Strokes overlooked in teens, children

February 18, 2013 5:10:43 PM PST
Strokes don't just happen to senior citizens. More and more teenagers and even children are having them.

A lot of times, symptoms can be misdiagnosed.

Phoebe Dow was only 19, and at work where she waitressed when it happened.

"My right side gave out and I was, like, in shock," she said. "I couldn't speak. I couldn't move. I couldn't move my hand. I couldn't walk."

It took 30 minutes for customers and coworkers to call 911.

"They were trying to figure out, 'Are you OK? Are you intoxicated?'" Dow said. "And that's when somebody said, 'We need to call 911 because something's really wrong.'"

They didn't recognize that a teenager could have a stroke. But speed is critical because there's only a three-hour window to get clot-busting drugs to reverse stroke damage.

In Dow's case, her stroke was caused by a hole in her heart.

"Strokes can occur at any age," said Dr. Richard Smalling. "It's more common the older you get, but in patients who have holes in their heart, they typically have strokes at a younger age."

Smalling is a cardiologist at Memorial Hermann Hospital. He used a device to close the hole in Dow's heart, but she still needed months of rehabilitation to recover from the brain damage, and she had to do it on her own because she didn't have insurance.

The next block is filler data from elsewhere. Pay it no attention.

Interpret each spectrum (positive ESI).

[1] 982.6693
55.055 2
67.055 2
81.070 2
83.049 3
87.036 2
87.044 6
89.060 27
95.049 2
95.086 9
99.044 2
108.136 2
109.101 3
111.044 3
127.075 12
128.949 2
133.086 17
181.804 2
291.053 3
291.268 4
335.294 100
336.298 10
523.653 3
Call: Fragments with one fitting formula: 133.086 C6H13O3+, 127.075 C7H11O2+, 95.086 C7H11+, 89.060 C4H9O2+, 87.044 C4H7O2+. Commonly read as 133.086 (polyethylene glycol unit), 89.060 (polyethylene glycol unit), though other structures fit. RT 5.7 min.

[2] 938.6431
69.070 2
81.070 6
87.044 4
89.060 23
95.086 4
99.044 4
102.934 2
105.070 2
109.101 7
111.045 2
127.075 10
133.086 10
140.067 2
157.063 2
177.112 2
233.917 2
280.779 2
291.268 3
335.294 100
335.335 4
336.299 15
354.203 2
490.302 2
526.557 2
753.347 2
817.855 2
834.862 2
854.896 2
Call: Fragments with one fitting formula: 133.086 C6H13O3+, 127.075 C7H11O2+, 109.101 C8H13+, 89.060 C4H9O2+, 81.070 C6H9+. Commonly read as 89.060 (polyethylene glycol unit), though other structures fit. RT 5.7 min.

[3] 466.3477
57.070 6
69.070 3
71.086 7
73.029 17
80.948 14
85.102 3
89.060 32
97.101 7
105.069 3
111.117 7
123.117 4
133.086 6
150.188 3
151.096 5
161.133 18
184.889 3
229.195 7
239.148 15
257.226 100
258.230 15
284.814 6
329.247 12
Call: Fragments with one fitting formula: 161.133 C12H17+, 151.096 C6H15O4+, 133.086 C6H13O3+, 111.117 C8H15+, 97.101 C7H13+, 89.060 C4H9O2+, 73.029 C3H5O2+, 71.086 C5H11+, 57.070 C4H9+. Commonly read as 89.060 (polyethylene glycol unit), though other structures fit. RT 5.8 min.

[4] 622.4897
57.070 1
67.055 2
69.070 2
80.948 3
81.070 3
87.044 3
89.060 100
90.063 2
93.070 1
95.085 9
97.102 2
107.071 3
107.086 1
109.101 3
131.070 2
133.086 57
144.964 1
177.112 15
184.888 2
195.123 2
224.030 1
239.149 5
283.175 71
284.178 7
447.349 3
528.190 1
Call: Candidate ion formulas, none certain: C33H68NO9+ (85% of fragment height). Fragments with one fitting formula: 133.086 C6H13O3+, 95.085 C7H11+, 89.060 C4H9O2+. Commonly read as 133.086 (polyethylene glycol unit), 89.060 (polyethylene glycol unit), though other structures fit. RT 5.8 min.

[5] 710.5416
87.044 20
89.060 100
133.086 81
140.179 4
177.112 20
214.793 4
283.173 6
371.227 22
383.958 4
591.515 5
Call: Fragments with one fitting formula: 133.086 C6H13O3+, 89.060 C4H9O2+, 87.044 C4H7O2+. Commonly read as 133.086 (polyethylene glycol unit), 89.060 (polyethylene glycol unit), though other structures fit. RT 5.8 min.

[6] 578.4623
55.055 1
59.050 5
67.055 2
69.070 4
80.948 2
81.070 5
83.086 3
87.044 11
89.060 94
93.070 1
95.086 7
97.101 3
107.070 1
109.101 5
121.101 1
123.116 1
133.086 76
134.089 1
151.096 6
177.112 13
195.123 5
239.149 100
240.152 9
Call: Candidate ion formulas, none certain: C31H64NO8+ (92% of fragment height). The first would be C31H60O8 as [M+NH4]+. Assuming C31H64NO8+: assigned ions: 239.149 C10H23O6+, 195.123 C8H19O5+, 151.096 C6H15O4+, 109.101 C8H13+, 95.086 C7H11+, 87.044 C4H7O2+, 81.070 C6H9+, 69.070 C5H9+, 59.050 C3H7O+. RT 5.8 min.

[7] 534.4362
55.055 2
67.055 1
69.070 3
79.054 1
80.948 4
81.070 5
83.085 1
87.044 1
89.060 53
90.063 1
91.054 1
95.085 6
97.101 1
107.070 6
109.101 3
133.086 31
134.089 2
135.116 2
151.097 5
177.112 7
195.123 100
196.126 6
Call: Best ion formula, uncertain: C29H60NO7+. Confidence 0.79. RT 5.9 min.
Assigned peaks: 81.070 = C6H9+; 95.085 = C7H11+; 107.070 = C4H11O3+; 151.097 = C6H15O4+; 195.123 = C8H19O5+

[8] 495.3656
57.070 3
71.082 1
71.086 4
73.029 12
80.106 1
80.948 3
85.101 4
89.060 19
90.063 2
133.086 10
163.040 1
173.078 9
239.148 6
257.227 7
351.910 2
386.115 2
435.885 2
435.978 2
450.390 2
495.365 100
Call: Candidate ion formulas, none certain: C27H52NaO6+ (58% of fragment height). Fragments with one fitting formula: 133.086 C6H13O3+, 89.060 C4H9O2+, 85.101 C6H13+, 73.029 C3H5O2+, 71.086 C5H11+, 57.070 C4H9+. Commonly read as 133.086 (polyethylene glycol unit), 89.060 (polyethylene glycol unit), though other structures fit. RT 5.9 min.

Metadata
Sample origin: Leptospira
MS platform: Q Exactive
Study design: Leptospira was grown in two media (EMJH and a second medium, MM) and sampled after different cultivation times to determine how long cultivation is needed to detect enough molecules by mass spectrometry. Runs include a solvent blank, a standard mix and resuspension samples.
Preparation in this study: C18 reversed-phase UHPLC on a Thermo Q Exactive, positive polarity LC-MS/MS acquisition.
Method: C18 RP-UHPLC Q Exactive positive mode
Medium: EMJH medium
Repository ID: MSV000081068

"I would just practice every day and it slowly came back, I would say about six months after I had the stroke," Dow said.

Childhood strokes are on the rise because high blood, obesity and diabetes are increasing. Even babies can have a stroke just before birth or during their first year of life, so it's critical people recognize stroke symptoms in children and teens.

"I was in total shock," Dow said. "I couldn't believe it. 'I'm not ever going to be able to walk. My life's over.' That's just how you think."

But young people have a good chance of recovery if they get fast treatment at a stroke center.

Smalling has been conducting a UT Health study on the best way to prevent second strokes in people who have holes in their hearts. They've been comparing the device that closed the hole in Dow's heart and medicine. Both can help, but they say if you are at risk, you need to get some kind of preventative treatment.

Stroke symptoms in children are much like those in adults. They include weakness on one side, slurred speech, sudden confusion, difficulty seeing and severe headache.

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